Tapas Revolution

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Tapas Revolution – 120 Simple Classic Spanish Recipes
By Omar Allibhoy
Ebury Press – £20.00

”What better pleasure is there in this world than to cook for others and then eat with them? Food, like life, is best shared with friends and loved ones, and tapas are the embodiment of that.”

Tapas are indeed, the embodiment of shared (f)ea(s)ting, and a whole lot more besides. Ever since having been to Barcelona, I have become a huge fan of tapas; having wholeheartedly succumbed to their veritable variety in both taste and size. Reason being, partaking in tapas is akin to eating several different meals all at once: ”Forget about the idea of courses that follow on from each other – just put together any combination of dishes that you like. This is particularly good when it comes to cooking for a group of friends[…].”

To be sure, choice is a never ending saga, whereby gastronomic conclusion is forever out of reach. Hence, my initial attraction in wanting to review Tapas Revolution by Omar Allibhoy, who (for whatever reason), Gordon Ramsay has referred to as ”the Antonio Banderas of cooking.”

An interesting combination if ever there was one.

That said, it’s only when one reads the small print – as in the second part of the books title: 120 Simple Classic Spanish Recipes – that one realises the book is not entirely anchored within the parameters of the tapa.

There are in fact, a menagerie of really mouth watering recipes, from every region of Spain, that, if nothing else, promotes Spanish cuisine (rather than just Catalan) beyond the quintessential norm of authenticity and expectation. As Allibhoy himself writes in the book’s Introduction: ”I would argue that there is no such thing as ‘authentic’ Spanish cooking. Spanish food is constantly evolving and every region, restaurant, chef and home cook has its own different interpretation of the same dish […]. For me taste and ease is sometimes more important than ‘authenticity.’ I want to show you that Spanish food is not complex or difficult and can be cooked every night. You won’t have to travel the country looking for obscure and expensive ingredients, and I’m a firm believer in in shortcuts – if you want to use a stock cube instead of fresh stock, go ahead!”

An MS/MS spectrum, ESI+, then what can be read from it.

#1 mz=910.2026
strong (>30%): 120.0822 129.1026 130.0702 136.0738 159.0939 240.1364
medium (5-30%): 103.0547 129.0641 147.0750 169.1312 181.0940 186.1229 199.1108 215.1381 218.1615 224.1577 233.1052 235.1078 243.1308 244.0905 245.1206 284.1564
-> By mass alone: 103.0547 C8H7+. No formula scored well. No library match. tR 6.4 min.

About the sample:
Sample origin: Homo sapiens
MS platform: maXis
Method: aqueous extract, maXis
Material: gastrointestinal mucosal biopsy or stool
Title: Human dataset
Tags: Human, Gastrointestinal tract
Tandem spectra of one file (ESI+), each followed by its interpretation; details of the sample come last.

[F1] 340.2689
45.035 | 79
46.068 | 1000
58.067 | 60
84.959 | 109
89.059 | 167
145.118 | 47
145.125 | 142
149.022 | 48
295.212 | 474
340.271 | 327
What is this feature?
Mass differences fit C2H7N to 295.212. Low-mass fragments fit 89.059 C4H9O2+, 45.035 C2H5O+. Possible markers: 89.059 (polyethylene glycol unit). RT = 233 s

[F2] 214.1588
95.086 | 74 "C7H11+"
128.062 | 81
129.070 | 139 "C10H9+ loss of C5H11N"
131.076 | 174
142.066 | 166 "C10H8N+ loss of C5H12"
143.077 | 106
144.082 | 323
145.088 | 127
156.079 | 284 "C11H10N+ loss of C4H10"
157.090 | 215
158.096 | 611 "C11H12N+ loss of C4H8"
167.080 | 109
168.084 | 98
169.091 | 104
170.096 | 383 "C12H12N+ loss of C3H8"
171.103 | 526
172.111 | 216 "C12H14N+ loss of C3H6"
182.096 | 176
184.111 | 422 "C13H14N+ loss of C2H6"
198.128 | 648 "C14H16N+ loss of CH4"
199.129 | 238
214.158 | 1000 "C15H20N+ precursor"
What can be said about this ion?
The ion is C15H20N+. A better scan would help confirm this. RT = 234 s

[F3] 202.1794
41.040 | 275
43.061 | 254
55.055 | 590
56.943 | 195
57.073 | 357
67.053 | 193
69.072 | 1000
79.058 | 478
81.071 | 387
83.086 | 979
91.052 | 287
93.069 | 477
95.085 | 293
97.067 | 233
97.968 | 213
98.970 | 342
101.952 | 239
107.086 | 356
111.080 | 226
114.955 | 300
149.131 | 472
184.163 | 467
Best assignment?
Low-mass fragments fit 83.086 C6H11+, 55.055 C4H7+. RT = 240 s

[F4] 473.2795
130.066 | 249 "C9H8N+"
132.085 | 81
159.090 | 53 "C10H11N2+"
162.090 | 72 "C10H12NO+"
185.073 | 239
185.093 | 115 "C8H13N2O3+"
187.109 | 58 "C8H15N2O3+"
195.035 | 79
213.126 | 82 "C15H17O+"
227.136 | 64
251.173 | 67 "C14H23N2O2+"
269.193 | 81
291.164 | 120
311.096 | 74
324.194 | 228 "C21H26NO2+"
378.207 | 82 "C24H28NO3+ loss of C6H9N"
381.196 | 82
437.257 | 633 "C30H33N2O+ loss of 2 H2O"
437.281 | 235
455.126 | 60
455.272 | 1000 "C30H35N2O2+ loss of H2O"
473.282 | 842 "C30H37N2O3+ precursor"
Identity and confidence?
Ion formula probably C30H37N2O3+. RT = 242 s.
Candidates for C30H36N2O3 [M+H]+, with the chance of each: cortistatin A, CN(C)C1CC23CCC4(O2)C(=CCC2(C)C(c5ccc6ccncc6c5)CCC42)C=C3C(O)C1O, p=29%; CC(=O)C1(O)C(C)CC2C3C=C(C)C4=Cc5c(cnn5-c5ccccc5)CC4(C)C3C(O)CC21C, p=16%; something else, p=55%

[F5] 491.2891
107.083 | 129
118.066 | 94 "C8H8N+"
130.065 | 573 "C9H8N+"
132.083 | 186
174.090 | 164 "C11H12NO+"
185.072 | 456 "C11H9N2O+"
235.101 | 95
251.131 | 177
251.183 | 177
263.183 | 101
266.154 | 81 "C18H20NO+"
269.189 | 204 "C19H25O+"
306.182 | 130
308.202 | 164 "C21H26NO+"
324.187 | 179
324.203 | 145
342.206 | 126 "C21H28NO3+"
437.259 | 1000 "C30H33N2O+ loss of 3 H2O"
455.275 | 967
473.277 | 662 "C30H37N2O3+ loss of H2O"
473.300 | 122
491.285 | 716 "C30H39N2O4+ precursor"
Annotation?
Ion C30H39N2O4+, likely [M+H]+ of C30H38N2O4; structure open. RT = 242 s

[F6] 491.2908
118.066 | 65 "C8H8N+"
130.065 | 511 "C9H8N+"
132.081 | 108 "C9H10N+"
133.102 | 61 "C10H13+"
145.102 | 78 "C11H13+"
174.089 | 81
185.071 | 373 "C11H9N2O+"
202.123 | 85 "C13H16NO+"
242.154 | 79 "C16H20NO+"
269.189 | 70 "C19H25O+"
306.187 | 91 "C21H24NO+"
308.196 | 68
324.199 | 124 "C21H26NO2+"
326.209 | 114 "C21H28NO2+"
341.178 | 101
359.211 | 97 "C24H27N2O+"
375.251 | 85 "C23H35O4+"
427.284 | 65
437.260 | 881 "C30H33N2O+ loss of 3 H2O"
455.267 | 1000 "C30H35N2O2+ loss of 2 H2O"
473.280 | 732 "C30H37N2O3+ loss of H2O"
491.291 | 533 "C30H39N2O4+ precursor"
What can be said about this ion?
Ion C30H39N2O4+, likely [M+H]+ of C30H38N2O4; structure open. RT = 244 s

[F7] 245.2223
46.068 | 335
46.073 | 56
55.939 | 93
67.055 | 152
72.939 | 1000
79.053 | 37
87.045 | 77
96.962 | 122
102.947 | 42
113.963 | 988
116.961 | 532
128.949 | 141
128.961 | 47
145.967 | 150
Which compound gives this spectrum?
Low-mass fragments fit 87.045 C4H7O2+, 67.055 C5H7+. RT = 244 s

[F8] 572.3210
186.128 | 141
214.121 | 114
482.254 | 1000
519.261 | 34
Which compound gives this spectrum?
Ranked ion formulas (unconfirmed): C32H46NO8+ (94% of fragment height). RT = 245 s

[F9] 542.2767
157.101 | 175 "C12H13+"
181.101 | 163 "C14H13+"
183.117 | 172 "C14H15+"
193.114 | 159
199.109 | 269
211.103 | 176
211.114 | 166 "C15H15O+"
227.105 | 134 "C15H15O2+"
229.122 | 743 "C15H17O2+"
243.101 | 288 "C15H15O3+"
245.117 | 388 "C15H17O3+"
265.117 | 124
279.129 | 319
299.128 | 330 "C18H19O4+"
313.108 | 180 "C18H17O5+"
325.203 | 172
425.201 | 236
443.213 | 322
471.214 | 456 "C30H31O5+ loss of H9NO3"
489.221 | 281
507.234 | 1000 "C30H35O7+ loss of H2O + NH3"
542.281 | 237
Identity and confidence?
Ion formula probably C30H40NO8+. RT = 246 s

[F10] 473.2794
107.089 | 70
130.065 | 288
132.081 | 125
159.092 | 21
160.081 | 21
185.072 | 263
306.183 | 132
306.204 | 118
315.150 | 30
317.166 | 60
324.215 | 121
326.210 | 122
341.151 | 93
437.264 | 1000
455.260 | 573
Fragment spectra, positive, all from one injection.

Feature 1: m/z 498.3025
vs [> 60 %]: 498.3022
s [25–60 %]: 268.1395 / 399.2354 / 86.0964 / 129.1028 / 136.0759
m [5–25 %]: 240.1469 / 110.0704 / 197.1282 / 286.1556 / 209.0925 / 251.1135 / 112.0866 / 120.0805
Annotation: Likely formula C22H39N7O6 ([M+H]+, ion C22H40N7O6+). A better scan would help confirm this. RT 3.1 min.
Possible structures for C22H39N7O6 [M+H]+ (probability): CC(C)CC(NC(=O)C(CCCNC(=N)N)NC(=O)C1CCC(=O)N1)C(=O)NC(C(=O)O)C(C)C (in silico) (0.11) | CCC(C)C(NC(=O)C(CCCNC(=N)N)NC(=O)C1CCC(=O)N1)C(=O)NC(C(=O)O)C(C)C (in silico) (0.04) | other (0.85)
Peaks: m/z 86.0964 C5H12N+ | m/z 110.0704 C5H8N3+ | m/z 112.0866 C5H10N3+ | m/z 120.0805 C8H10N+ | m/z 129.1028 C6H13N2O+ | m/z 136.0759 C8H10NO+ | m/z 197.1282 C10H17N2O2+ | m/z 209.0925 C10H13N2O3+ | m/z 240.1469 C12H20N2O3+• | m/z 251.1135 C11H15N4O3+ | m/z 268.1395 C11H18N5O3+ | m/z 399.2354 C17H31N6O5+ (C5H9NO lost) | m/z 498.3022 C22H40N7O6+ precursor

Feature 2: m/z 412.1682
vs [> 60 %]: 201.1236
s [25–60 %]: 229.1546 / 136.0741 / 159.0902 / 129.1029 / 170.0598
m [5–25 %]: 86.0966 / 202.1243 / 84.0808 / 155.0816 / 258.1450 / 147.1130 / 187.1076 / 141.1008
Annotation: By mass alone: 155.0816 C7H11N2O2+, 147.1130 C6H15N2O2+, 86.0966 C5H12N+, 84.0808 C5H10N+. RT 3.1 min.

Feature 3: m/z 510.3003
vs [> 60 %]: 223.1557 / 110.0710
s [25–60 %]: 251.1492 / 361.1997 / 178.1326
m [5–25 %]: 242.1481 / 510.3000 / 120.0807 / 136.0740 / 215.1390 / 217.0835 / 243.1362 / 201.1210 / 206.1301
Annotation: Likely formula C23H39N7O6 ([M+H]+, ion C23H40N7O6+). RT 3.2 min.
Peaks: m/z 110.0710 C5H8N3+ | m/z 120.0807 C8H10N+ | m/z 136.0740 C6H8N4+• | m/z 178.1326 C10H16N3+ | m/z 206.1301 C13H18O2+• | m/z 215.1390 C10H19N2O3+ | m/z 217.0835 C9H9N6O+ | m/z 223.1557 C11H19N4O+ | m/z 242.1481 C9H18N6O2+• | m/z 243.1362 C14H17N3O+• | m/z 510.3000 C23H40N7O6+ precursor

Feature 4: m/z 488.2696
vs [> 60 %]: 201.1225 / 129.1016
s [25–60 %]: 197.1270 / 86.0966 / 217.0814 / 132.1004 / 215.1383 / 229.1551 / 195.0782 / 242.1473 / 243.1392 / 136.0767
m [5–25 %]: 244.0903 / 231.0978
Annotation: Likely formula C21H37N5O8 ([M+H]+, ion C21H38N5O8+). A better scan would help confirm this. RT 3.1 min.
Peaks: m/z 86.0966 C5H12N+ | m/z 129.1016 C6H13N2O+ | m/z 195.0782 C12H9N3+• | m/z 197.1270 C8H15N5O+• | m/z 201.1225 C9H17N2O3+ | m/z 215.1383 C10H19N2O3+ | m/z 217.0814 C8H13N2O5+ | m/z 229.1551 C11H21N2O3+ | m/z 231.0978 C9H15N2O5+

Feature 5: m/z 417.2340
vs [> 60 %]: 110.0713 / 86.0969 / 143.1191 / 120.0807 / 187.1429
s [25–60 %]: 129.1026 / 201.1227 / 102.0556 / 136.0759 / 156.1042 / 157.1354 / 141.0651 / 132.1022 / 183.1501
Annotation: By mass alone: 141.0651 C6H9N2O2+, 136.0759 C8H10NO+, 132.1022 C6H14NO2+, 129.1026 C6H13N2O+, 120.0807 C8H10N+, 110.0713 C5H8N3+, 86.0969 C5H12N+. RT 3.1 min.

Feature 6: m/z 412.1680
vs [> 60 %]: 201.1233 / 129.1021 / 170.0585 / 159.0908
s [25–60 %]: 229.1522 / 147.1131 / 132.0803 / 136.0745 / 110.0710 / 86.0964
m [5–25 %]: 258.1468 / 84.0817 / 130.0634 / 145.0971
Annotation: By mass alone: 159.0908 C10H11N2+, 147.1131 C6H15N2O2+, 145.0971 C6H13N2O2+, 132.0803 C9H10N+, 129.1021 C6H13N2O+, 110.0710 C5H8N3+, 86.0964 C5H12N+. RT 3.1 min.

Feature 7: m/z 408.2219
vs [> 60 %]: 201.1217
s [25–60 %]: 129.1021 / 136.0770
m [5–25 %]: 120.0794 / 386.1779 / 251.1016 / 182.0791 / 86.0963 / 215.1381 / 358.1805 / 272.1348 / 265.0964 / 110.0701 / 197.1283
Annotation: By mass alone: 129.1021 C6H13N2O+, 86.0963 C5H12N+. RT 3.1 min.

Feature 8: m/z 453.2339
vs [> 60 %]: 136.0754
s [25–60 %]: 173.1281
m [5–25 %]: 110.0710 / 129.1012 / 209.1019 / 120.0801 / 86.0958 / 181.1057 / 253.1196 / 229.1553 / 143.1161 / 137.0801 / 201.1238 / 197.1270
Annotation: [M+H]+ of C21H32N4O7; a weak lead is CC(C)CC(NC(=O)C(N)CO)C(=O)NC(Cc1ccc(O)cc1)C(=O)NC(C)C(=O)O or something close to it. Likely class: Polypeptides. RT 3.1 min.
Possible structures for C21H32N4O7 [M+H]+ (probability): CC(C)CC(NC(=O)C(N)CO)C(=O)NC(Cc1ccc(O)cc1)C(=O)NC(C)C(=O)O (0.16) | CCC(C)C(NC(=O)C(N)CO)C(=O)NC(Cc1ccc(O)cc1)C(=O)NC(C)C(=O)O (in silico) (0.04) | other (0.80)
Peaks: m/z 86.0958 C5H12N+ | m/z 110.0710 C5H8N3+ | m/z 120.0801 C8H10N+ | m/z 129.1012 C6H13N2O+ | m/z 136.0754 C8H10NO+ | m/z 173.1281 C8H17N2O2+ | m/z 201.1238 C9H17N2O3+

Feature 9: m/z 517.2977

Sounds good to me, as not only is such a realistic approach in the kitchen to be embraced; it shies away from making one feel resoundingly inadequate or as if one’s cheating (that, if truth be known, an assortment of other cookery books are prone to do).

Tapas Revolution consists of nine sections: Apertivo, Fish, Eggs and Poultry, Meat, Vegetables, Soups and Stews, Rice and Pulses, Desserts and Sweet Things, concluding with The Chef’s Cut – the latter of which ”has slightly more unusual ingredients and more complex techniques. This is for the true revolutionary among you.”

So far as some the recipes themselves are concerned, revolutionary might be an appropriate term here. One such example being the exquisite ‘Empanada Gallega/Tuna and Pepper Filled Pastry’ on page 140, which, apart from being one of my favourite dishes in the entire book, is something of a preparatory eye opener.

It really is all about timing, temperature and taste.

This wonderful cookery book not only ensures that the revolution is in good hands, but that it’s already started.  And should we not want to be left behind, we ought to sign up pronto.

David Marx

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